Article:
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Controversy over EVMs

Even after the government bulldozed amendments to the Elections Act, 2017, allowing the use of electronic voting machines and granting voting rights to overseas Pakistanis, the challenge to actually translate this law into reality will be huge for an array of credible reasons.

The biggest impediment will come from the Election Commission of Pakistan (ECP), which has strongly opposed these provisions for long on solid grounds. Meanwhile, the Opposition has decided to approach Supreme Court in this regard.

The electoral body, which earlier raised 37 objections on EVMs, has now indicated that it will go through 14 stages before using electronic voting machine in the next general elections. The ECP secretary told the standing committee that there are many challenges in using EVMs: There will be 3 to 4 more pilot projects in this regard. It remains to be figured out how many machines there will be at a polling station.

According to the Election Commission, free, transparent and credible elections cannot be held through electronic voting machine as per the Constitution. However, there are reports that the ECP had submitted a comprehensive report 18 months ago on the electronic voting machine in Parliament and no consideration has been given to it.

The cost of one machine is Rs2 lakhs. Reports have indicated that almost 800,000 machines will be procured for 2023 elections. Delivering and returning the machines safely is a big challenge, while transportation charges will come separately for delivering electronic voting machines everywhere.

Before implementing the new system, the government should keep in mind that the last general election in 2018 cost about 20-25 billion rupees, the 2013 general election cost 4.73 billion rupees and the 2008 general election cost 1.84 billion rupees.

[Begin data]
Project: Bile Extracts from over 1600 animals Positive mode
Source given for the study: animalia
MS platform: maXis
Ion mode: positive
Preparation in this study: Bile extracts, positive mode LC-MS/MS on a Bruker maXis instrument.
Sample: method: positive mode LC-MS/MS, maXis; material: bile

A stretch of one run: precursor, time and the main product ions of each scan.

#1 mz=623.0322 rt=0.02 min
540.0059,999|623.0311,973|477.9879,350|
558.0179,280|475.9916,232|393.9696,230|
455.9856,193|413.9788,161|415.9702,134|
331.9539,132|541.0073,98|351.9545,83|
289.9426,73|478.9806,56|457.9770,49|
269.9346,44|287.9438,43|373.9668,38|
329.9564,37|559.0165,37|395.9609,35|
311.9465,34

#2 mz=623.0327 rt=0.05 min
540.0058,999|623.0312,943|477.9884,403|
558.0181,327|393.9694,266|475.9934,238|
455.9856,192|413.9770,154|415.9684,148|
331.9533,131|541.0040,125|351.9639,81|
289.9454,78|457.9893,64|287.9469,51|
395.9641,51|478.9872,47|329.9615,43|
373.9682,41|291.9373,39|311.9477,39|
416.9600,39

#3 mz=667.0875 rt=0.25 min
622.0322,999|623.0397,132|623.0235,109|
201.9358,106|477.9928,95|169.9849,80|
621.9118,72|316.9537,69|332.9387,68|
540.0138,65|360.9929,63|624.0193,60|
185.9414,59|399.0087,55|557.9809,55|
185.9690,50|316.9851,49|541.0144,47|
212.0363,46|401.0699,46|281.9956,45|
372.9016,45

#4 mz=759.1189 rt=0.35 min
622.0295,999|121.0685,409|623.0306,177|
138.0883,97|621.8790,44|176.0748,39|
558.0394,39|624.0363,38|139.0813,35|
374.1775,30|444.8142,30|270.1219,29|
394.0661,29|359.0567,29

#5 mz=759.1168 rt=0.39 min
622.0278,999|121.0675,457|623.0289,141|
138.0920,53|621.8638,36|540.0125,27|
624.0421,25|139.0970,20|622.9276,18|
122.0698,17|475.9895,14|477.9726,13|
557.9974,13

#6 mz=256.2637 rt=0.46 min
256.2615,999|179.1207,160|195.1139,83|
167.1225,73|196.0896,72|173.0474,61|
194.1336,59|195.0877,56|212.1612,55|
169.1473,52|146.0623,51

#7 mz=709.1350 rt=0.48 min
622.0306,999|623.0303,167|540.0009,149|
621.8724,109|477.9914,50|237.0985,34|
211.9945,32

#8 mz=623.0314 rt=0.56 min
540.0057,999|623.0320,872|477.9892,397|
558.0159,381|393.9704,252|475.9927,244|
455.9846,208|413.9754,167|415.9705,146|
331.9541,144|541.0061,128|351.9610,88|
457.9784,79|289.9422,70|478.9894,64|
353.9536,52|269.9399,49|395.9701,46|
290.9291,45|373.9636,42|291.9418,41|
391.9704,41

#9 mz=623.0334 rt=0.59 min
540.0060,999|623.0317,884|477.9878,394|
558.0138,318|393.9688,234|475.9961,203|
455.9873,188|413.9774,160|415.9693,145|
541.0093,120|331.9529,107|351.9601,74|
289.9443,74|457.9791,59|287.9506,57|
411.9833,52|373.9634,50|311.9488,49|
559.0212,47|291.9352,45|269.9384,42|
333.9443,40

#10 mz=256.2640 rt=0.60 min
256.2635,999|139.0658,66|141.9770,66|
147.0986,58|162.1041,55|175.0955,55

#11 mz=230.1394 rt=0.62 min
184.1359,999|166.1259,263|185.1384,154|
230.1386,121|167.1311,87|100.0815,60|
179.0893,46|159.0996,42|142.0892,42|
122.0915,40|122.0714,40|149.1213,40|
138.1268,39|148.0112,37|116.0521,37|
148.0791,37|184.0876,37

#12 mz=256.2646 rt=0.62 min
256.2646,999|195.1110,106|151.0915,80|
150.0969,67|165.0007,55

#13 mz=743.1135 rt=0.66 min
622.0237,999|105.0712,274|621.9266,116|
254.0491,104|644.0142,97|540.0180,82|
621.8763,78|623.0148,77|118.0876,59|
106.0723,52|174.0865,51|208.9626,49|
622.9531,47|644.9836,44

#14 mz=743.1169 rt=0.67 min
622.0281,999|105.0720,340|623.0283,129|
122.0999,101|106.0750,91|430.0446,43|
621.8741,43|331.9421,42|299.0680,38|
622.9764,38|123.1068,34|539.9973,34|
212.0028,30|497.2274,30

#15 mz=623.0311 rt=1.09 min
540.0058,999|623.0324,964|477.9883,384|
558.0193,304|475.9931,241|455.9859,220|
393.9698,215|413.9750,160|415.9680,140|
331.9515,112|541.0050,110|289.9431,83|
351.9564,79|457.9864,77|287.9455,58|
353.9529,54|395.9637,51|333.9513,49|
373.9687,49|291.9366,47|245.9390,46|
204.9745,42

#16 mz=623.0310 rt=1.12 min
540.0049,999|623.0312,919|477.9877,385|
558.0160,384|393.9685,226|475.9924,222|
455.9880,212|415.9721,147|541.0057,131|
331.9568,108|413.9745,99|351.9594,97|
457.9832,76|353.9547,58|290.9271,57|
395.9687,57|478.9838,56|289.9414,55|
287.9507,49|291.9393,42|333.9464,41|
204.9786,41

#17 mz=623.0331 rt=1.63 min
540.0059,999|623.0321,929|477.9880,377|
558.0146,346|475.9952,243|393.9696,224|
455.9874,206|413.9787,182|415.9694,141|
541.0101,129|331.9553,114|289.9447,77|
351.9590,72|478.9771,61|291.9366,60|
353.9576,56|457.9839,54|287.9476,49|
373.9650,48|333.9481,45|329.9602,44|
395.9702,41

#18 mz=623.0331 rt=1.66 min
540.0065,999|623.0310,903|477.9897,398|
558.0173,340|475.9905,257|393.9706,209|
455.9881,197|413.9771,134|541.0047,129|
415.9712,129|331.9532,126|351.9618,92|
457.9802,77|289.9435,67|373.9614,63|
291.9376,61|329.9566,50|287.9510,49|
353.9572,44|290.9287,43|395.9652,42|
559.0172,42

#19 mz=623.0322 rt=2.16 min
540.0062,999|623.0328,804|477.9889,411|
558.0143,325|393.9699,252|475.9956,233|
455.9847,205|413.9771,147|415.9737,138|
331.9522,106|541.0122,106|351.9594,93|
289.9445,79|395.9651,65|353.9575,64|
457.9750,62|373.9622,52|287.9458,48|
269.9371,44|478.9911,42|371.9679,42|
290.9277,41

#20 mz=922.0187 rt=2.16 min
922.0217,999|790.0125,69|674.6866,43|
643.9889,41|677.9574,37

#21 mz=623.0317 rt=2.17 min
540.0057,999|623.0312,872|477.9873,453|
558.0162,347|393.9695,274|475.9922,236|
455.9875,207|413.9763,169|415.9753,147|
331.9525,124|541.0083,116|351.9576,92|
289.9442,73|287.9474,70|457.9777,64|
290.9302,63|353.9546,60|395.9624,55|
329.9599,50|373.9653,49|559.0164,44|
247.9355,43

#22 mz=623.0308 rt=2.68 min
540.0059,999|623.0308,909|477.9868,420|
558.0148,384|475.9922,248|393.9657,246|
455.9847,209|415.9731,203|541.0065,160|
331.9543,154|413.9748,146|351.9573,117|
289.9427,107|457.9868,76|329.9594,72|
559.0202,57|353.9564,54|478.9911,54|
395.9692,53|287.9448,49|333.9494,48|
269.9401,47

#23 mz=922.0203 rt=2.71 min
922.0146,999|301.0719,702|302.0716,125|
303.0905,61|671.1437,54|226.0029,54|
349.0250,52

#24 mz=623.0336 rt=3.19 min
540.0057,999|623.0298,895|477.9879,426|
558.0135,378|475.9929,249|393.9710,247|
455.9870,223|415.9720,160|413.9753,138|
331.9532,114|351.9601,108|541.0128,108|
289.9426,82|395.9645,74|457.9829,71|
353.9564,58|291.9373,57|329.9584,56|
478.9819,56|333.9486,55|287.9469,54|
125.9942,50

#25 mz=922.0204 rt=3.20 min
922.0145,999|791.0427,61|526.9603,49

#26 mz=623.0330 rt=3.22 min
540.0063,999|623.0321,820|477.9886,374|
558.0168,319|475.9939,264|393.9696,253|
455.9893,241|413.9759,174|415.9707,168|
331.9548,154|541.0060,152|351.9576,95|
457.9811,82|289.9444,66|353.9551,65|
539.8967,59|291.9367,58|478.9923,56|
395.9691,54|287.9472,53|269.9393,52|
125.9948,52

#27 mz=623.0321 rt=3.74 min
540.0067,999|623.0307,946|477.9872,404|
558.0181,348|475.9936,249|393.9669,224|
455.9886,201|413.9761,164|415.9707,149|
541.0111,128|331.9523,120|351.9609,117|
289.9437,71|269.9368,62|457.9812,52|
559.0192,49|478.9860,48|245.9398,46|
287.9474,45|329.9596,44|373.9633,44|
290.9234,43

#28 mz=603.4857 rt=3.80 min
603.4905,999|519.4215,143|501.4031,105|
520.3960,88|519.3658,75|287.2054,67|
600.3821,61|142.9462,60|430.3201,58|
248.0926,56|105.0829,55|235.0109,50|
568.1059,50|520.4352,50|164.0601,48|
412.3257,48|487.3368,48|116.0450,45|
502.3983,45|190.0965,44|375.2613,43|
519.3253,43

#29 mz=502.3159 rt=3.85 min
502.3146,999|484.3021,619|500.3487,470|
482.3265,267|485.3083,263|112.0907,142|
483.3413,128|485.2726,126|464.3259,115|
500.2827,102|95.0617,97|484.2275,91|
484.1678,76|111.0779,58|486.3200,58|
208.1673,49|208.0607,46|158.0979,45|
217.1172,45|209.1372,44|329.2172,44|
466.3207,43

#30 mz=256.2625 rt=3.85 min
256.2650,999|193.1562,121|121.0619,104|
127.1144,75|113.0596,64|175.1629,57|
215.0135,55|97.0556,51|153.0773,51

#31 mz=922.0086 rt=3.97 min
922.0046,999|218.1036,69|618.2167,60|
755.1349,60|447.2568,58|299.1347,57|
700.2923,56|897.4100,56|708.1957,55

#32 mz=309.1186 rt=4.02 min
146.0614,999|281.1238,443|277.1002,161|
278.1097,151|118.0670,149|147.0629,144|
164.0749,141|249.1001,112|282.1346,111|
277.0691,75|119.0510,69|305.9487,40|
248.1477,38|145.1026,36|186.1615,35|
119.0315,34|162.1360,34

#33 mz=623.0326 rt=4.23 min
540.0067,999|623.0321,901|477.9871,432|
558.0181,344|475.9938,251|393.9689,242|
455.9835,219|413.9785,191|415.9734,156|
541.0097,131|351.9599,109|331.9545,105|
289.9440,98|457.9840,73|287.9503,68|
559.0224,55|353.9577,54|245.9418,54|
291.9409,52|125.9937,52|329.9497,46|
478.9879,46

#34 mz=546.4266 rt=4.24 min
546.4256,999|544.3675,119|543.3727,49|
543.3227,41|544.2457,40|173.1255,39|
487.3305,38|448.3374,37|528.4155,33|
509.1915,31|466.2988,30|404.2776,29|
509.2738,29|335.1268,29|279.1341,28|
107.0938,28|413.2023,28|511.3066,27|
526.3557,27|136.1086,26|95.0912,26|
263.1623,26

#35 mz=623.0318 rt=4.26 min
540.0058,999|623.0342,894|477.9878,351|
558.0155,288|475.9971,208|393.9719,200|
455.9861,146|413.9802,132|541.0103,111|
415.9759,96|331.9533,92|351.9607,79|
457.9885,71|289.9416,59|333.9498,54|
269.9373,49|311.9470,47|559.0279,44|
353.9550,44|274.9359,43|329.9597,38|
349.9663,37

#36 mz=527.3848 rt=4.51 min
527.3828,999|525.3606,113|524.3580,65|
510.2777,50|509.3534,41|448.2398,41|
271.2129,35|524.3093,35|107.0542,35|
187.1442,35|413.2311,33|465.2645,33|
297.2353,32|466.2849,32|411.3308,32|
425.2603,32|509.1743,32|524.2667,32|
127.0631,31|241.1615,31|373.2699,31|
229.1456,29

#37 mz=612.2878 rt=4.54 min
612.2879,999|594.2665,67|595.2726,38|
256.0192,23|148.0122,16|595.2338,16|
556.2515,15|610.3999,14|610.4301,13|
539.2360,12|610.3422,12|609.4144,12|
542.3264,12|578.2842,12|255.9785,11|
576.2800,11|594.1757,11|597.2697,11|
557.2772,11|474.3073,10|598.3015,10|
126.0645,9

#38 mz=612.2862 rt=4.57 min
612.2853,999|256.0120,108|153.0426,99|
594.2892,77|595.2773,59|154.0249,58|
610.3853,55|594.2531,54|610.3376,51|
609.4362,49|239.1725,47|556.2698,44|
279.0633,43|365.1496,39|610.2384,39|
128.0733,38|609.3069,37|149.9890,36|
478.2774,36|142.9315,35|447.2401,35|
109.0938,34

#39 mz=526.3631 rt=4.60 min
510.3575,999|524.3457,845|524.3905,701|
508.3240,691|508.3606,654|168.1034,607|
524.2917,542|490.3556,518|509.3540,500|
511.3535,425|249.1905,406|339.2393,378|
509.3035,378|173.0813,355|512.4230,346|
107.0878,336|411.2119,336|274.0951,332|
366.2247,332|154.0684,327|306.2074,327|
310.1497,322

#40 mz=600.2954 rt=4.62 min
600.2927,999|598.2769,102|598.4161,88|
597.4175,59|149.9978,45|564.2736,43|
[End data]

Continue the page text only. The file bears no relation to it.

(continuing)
However, the use of electronic voting machine is expected to cost more than 150 billion. This is not a mean amount in Pakistan which is financially unprecedentedly tied up and is living on borrowed money with its foreign and domestic loans having hit the highest point in the national history.

Each EVM booth will require separate manpower. It is difficult to fully train the presiding officers and staff at each polling booth. Two to three IT personnel will have to be deployed at each polling station. In the next election there is a possibility of one lakh polling stations for which at least three lakh IT specialists will be required.

Meanwhile, the Centre has once again urged the Opposition parties and other stakeholders to sit with the government on electoral reforms to hold ‘objection-free’ general elections. However, important questions regarding EVMs have been raised by the Election Commission of Pakistan and serious circles which need to be considered.

That in order to exercise the people’s right to vote in a transparent and full manner, the government, the opposition and the Election Commission should find a way of achieving consensus instead of indulging in disagreement for dissent.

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